After taking actions, empty yarn bazaar spots are restocked with cards from the deck. Any events or special requests must be resolved immediately. Those spaces are not refilled but are instead treated as one yarn of any color.
Events include instructions and may impact the active player or everyone. Some examples are to donate yarn to another player, prevent another player from crafting or everyone can take one yarn from the supply.
Special requests are just like objects, but must be completed before the end of the game with points awarded or deducted accordingly. The active player may either keep the request in an attempt to complete it or give it to another crafter. If a player happens to complete the favorite project identified on their player board, they earn bonus points at the end of the game. It’s important to remember that these special requests are items that need to be crafted using the same action spaces you would for the hat, mittens, teddy bear, sweater and scarf.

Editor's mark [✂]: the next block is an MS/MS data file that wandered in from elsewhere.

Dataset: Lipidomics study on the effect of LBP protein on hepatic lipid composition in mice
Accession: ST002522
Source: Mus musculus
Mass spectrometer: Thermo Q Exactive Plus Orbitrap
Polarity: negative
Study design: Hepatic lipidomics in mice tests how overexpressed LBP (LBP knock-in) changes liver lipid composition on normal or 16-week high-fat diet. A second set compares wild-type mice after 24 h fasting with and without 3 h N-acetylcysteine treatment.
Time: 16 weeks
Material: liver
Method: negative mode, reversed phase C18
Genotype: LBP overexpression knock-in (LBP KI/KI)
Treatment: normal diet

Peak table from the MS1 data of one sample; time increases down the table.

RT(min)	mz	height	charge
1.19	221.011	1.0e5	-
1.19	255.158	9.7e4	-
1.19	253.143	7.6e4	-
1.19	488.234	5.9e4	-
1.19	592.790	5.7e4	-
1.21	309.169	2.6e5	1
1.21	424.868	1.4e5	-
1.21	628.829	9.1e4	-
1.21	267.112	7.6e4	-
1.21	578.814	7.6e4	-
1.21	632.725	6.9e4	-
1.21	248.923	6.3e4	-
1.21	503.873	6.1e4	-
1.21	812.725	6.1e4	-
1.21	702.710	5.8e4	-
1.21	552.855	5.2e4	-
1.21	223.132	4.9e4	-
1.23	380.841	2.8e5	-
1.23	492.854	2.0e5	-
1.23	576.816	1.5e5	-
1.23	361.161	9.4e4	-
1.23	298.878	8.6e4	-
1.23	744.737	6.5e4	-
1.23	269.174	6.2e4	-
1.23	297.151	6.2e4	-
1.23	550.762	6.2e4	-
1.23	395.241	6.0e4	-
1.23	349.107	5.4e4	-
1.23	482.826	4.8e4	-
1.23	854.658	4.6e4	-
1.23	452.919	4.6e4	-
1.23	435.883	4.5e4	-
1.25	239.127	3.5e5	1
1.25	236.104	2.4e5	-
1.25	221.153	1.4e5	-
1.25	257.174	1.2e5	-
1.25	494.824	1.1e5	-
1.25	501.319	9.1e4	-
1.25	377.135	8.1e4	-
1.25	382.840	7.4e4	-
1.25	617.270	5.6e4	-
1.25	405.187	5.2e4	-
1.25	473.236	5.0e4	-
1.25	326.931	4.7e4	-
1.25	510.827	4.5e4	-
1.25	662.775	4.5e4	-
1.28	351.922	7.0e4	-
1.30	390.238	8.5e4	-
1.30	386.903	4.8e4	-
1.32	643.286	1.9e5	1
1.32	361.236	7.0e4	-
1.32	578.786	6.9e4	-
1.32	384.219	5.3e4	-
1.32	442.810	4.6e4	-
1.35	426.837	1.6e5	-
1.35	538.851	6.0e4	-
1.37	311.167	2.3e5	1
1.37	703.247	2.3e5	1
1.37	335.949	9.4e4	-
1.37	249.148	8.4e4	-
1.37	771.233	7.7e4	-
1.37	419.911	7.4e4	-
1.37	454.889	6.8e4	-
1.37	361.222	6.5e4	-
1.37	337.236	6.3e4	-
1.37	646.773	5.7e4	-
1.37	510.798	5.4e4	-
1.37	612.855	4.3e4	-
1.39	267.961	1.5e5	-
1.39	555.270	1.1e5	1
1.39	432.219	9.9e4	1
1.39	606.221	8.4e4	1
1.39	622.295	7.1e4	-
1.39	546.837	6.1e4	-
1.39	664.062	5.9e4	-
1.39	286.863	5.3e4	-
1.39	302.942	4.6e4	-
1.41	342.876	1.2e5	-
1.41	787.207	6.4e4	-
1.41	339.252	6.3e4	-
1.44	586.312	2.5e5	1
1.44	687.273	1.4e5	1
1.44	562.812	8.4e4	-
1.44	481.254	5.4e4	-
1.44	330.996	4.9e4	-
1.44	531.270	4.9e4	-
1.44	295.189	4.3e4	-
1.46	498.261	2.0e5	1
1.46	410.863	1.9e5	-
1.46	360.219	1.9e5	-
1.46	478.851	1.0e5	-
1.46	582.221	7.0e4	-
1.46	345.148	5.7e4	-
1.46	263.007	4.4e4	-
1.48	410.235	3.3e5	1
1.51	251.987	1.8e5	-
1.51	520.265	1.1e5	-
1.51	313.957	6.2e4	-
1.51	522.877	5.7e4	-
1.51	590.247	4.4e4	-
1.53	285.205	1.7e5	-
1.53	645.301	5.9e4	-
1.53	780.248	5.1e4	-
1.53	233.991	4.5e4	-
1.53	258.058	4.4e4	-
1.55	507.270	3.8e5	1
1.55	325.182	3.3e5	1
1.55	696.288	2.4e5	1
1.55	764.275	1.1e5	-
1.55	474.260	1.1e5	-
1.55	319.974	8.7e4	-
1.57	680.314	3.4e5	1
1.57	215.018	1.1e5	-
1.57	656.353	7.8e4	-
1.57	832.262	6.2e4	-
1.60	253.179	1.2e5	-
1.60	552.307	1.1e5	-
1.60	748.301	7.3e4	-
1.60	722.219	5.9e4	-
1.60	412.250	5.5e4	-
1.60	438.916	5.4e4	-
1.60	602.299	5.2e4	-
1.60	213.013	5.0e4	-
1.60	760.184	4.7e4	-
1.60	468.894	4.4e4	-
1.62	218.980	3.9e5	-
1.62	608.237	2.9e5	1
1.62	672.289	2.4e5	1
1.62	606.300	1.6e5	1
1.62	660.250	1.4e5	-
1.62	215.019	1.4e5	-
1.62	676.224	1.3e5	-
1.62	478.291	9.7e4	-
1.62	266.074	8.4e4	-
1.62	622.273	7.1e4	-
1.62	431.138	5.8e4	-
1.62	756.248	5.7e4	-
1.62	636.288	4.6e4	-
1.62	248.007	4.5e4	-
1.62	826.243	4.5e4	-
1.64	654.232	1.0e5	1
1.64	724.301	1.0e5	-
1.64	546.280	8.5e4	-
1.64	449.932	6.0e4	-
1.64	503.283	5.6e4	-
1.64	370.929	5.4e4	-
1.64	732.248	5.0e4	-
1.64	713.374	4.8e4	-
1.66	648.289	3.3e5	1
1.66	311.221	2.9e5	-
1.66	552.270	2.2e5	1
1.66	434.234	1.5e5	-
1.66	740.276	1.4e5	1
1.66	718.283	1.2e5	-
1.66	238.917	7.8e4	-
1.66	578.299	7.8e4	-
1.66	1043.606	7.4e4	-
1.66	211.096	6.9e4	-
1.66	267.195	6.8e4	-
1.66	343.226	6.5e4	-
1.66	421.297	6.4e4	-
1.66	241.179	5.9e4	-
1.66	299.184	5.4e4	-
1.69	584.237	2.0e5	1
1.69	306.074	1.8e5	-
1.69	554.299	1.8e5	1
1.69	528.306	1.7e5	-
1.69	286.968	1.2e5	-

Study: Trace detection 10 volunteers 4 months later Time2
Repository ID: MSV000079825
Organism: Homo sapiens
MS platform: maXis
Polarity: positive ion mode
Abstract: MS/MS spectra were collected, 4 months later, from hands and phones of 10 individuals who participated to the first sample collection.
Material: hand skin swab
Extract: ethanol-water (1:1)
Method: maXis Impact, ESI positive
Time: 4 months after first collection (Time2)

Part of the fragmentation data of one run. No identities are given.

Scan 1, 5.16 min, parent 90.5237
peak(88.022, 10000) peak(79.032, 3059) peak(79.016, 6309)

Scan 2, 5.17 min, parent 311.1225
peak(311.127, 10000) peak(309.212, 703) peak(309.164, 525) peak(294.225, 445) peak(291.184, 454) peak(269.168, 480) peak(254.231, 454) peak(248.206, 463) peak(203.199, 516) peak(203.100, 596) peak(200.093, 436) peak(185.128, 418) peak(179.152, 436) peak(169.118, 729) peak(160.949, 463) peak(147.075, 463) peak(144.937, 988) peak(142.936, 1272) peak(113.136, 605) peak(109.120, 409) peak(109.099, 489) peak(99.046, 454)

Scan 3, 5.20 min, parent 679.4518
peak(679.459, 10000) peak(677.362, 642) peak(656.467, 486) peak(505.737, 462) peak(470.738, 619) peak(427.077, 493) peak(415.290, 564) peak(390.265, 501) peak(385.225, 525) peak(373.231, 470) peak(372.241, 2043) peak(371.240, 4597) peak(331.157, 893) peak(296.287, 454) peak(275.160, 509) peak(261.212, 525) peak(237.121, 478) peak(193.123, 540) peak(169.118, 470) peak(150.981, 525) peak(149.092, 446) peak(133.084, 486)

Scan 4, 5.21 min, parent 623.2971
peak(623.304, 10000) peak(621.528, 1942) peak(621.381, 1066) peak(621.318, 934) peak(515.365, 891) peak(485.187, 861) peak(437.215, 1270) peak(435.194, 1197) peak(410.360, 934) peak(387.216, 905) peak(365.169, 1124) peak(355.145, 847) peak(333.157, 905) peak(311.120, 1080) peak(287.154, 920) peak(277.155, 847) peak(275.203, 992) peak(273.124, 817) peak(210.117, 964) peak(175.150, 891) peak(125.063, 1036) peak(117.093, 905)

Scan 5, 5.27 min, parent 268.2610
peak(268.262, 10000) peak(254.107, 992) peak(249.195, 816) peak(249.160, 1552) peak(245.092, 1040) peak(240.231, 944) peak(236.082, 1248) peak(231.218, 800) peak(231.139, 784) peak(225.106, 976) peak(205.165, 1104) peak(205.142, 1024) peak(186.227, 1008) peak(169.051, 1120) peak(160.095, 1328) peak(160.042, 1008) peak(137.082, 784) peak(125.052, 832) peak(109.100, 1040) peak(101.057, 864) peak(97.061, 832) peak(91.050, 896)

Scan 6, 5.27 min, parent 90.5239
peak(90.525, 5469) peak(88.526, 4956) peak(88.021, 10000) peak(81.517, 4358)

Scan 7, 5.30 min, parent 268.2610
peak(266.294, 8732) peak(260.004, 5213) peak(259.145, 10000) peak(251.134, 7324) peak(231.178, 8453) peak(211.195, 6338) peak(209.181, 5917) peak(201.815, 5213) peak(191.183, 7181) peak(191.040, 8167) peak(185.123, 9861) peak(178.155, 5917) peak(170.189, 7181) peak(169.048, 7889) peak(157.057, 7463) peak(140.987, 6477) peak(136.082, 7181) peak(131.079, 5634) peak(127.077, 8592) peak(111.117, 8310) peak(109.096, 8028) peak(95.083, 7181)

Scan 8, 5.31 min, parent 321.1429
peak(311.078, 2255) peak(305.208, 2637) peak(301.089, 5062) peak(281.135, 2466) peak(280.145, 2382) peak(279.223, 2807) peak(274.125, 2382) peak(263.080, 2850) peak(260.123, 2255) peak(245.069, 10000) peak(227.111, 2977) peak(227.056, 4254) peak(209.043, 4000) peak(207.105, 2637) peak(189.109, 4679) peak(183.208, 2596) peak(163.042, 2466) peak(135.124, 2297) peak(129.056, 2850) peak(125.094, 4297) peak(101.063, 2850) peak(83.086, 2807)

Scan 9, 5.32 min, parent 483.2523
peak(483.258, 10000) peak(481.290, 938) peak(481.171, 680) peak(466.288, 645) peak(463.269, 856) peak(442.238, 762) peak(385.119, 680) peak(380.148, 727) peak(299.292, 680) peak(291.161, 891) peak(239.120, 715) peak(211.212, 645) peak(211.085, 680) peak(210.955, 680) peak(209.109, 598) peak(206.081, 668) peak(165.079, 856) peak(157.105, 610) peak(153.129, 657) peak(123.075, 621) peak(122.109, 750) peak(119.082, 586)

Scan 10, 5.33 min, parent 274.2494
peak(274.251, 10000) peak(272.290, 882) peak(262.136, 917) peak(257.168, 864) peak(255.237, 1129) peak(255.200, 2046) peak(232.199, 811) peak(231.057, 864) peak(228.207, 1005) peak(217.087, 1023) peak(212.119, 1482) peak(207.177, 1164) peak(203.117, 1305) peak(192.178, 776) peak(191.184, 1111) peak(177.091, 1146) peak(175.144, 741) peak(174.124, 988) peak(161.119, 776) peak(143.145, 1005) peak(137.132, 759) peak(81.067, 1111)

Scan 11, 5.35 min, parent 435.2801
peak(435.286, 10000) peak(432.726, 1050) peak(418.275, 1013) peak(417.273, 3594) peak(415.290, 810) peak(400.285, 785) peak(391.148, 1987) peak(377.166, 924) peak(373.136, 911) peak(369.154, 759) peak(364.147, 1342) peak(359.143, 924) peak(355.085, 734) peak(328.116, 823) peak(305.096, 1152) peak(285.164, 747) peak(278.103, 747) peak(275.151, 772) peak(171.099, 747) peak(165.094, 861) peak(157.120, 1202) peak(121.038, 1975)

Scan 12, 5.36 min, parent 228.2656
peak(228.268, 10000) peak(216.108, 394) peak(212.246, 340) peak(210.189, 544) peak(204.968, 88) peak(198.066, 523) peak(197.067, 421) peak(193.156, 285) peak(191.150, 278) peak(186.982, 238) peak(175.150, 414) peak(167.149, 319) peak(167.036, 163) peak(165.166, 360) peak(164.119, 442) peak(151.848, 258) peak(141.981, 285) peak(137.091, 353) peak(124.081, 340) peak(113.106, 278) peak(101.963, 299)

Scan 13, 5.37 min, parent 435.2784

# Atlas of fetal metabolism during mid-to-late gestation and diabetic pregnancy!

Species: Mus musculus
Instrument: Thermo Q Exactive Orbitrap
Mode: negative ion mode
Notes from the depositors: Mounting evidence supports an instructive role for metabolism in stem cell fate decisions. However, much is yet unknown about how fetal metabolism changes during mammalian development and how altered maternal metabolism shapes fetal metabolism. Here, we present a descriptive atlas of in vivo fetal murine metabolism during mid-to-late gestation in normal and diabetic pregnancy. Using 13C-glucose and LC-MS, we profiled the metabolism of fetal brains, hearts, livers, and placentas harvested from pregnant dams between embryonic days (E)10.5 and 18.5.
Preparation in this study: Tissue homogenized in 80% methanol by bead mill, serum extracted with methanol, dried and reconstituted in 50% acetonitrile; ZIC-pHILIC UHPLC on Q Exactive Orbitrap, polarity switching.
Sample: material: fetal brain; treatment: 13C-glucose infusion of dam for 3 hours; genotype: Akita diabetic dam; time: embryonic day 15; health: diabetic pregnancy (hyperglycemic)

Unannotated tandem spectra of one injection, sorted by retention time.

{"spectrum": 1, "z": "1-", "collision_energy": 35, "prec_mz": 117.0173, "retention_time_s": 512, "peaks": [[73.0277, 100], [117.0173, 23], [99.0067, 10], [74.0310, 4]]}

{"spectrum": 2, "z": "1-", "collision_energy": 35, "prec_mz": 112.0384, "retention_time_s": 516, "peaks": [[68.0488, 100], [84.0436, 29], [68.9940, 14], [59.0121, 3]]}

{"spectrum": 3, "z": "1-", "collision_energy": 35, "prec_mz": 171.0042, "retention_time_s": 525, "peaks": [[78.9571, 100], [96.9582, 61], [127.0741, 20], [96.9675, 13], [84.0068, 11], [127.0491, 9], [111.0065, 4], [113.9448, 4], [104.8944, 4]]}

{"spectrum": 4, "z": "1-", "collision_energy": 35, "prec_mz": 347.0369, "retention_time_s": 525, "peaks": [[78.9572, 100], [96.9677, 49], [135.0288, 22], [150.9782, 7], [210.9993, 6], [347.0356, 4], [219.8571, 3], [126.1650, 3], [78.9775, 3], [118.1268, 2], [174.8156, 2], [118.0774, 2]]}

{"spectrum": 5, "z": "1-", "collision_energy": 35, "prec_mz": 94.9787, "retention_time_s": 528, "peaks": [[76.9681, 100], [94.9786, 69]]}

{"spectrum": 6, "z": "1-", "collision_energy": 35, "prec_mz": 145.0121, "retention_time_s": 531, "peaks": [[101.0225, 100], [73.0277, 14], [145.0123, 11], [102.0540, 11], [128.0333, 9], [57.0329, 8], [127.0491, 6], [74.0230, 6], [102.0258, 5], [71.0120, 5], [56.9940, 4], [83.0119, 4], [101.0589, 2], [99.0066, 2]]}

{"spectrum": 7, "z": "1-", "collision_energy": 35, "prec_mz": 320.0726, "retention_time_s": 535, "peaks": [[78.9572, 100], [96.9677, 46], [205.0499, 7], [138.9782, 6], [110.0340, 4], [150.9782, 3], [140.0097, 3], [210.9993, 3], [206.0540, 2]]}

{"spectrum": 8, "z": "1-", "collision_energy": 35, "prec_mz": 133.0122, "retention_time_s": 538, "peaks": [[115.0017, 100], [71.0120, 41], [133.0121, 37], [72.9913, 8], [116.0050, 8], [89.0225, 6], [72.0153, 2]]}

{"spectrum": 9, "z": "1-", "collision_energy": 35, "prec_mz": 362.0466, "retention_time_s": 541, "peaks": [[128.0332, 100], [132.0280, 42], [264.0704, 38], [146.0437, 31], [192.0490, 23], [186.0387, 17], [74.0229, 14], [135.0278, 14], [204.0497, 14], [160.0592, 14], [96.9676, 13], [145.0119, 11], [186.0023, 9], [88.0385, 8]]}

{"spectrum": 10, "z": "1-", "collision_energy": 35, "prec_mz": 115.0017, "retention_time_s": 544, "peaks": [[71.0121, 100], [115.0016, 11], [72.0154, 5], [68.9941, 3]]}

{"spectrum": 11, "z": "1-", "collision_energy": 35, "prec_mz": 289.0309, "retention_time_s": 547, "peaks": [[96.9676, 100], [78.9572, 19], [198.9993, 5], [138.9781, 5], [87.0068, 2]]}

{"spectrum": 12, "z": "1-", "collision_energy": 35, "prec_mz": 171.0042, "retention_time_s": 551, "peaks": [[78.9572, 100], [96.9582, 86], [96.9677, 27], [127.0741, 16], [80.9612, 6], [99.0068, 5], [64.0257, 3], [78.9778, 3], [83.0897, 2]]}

Taking restock actions is the third step after player actions and restocking the bazaar. It’s completely optional to do all, some or none of these. The options include finishing a project (turning in the listed items), learning a pattern (so you can make it with any colors) and turning items back in for yarn. This last task is referred to as “Frog it” and it’s the process of undoing a prior project to reclaim the yarn for another task. Upon completion of this last phase of the turn, play moves to the next person.
The game end trigger is when the project desk is empty and fewer than three projects are in the project list. Each remaining player may use their existing yarn to craft one item OR one special request. Players then total points based on completed projects and special requests, patterns learned and remaining items then deducting for leftover yarn and unfinished special requests. The player with the highest total can claim victory!